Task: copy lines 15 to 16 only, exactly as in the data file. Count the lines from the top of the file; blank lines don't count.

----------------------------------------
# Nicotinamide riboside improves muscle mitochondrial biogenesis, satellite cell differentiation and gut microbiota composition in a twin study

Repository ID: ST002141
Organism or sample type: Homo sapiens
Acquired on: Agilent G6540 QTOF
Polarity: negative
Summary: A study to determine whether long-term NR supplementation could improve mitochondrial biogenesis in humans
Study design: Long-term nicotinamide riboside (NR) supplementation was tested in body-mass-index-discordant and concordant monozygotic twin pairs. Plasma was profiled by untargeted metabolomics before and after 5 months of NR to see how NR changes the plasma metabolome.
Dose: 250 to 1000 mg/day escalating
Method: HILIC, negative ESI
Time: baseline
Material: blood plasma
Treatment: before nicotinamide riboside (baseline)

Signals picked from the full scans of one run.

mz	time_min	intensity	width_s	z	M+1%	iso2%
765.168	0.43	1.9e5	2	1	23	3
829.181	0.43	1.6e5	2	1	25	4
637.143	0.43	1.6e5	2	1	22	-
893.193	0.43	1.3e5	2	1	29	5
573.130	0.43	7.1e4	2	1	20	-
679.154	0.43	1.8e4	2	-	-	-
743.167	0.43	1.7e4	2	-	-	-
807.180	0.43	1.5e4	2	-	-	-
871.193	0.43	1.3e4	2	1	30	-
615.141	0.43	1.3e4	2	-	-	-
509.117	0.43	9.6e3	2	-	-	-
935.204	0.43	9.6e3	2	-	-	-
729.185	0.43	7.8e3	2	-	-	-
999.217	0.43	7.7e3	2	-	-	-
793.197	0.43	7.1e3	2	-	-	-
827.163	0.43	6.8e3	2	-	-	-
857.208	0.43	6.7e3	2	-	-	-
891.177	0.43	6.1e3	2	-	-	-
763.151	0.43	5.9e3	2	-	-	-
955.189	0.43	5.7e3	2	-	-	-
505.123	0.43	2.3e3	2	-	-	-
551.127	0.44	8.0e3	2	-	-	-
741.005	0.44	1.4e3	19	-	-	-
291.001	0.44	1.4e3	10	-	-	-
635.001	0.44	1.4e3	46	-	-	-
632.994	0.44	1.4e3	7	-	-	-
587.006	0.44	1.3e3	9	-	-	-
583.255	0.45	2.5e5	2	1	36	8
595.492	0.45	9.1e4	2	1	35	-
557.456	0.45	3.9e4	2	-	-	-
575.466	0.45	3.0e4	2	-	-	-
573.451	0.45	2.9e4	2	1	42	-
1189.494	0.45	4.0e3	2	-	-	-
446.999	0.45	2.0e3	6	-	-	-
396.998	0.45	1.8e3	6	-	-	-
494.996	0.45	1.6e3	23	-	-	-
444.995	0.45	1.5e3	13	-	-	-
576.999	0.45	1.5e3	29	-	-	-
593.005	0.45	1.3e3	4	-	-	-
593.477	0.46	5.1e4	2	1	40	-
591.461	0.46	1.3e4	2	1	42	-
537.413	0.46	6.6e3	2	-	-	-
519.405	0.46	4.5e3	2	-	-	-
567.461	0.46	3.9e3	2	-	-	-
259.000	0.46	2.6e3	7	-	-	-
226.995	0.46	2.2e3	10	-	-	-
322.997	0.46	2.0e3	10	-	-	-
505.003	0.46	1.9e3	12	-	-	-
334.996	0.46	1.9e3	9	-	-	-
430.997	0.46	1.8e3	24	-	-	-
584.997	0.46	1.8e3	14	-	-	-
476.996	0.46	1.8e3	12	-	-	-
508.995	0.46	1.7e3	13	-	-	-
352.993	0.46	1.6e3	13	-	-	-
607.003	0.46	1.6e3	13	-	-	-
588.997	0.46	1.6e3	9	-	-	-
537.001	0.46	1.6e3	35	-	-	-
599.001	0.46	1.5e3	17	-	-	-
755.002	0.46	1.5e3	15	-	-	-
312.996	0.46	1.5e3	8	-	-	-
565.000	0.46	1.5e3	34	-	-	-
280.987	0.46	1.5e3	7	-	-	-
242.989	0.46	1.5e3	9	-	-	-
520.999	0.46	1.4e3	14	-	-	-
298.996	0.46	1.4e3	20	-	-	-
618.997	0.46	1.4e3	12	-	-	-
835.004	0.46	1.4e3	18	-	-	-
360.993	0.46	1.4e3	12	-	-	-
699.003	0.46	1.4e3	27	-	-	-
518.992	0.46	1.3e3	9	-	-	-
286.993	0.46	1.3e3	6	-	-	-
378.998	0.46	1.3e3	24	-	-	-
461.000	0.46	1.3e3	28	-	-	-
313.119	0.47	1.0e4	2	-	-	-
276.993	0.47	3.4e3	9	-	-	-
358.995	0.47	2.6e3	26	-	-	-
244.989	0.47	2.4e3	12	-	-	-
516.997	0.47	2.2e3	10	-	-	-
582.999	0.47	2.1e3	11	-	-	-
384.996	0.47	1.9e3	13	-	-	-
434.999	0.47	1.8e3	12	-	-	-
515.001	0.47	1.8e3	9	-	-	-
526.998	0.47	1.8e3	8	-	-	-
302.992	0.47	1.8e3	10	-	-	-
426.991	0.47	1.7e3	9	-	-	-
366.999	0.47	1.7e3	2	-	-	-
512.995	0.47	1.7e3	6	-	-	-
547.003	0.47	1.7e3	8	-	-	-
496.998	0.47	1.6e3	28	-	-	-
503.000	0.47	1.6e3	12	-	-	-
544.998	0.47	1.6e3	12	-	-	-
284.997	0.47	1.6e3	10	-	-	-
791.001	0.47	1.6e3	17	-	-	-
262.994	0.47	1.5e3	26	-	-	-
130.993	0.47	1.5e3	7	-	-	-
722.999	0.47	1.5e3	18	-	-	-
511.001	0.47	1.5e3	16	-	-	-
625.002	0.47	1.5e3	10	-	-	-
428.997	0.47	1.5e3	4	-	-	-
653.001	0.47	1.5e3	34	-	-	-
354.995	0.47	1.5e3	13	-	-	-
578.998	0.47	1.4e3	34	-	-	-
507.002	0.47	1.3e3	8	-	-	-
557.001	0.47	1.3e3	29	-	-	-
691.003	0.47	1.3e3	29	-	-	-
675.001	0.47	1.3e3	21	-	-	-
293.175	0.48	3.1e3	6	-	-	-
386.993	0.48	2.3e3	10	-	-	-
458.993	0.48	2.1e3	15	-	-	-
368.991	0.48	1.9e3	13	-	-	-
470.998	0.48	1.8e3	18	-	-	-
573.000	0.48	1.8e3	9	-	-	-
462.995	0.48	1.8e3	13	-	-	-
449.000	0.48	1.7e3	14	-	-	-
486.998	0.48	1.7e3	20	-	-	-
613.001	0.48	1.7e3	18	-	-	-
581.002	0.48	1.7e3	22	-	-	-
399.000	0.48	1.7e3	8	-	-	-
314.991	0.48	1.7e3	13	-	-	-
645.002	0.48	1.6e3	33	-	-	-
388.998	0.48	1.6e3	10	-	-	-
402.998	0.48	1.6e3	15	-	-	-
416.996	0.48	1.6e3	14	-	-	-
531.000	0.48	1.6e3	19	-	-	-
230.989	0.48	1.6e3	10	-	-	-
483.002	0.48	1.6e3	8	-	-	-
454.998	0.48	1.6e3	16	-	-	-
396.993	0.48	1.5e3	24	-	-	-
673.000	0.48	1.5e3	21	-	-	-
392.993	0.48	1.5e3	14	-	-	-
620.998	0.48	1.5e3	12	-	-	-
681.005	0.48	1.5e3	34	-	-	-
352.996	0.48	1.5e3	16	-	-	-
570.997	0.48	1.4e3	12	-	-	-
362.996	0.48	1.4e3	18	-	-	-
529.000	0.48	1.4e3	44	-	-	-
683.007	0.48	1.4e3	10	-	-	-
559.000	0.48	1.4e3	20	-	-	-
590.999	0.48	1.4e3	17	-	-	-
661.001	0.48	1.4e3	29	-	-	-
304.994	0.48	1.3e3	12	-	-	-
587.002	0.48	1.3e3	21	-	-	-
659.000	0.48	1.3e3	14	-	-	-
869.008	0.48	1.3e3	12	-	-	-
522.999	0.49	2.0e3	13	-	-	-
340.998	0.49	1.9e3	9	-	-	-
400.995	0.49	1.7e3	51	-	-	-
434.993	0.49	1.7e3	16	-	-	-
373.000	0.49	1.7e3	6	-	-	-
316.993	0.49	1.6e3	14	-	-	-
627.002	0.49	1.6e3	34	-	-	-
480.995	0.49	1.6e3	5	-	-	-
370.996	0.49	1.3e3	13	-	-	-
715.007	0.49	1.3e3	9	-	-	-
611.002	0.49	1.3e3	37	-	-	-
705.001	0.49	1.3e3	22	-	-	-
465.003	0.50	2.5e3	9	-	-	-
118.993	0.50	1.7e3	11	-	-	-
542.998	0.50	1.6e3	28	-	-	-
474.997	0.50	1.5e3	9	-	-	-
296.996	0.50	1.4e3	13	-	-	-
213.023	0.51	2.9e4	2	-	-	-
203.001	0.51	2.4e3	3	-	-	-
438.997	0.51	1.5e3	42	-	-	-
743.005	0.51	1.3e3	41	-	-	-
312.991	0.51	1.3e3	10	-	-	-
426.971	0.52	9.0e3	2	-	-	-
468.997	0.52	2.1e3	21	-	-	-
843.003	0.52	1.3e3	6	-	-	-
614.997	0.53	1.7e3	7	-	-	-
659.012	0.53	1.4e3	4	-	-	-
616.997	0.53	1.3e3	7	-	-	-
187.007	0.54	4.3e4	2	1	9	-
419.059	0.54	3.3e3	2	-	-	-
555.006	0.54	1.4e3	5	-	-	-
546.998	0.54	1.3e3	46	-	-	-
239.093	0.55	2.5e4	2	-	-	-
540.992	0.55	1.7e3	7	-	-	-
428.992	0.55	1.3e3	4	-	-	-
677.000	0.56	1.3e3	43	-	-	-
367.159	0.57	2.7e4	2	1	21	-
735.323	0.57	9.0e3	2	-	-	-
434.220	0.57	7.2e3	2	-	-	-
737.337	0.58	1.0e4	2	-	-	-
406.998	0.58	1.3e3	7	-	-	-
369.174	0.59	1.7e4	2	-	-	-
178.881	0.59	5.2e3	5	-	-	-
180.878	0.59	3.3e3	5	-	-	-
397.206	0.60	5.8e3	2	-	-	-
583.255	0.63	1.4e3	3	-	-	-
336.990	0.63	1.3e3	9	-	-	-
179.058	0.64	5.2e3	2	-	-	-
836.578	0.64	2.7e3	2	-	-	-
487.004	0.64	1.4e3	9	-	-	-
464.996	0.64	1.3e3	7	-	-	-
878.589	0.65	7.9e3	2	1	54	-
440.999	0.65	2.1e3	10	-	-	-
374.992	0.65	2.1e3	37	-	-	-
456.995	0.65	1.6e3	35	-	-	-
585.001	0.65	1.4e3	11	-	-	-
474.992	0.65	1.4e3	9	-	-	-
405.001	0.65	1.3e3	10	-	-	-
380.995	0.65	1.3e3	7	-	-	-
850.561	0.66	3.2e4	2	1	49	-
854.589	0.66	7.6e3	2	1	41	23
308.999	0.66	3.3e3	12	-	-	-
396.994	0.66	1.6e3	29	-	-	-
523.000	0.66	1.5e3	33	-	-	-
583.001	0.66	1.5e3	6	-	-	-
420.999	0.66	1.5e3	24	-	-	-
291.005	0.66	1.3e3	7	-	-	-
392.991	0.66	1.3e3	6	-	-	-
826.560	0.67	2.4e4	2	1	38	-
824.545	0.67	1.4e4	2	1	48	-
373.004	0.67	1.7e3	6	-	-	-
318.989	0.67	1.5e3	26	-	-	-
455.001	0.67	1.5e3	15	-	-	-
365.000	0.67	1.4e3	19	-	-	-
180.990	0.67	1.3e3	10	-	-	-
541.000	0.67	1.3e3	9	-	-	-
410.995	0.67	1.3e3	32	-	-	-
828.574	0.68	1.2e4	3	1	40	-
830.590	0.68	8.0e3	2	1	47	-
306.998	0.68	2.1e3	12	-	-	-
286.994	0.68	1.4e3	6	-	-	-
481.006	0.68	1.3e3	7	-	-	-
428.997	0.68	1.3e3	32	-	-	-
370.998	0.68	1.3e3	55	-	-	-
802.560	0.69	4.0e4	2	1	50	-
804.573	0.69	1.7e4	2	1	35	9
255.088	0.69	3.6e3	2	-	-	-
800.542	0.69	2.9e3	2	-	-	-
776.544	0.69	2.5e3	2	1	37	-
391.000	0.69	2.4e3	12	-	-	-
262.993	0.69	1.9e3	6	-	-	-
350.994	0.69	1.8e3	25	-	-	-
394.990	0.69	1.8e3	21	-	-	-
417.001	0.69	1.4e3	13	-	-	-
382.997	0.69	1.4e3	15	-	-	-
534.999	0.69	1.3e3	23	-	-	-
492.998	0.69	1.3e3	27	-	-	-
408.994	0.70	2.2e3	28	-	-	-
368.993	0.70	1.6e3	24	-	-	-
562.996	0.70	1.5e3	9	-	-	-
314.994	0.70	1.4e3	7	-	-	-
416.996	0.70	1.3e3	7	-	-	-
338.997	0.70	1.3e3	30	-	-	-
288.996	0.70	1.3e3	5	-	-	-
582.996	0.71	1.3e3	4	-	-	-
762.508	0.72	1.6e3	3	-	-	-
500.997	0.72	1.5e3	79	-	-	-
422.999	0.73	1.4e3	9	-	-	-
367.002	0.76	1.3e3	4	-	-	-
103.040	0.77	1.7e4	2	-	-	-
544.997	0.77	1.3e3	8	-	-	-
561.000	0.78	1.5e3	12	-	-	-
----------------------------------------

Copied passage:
765.168	0.43	1.9e5	2	1	23	3
829.181	0.43	1.6e5	2	1	25	4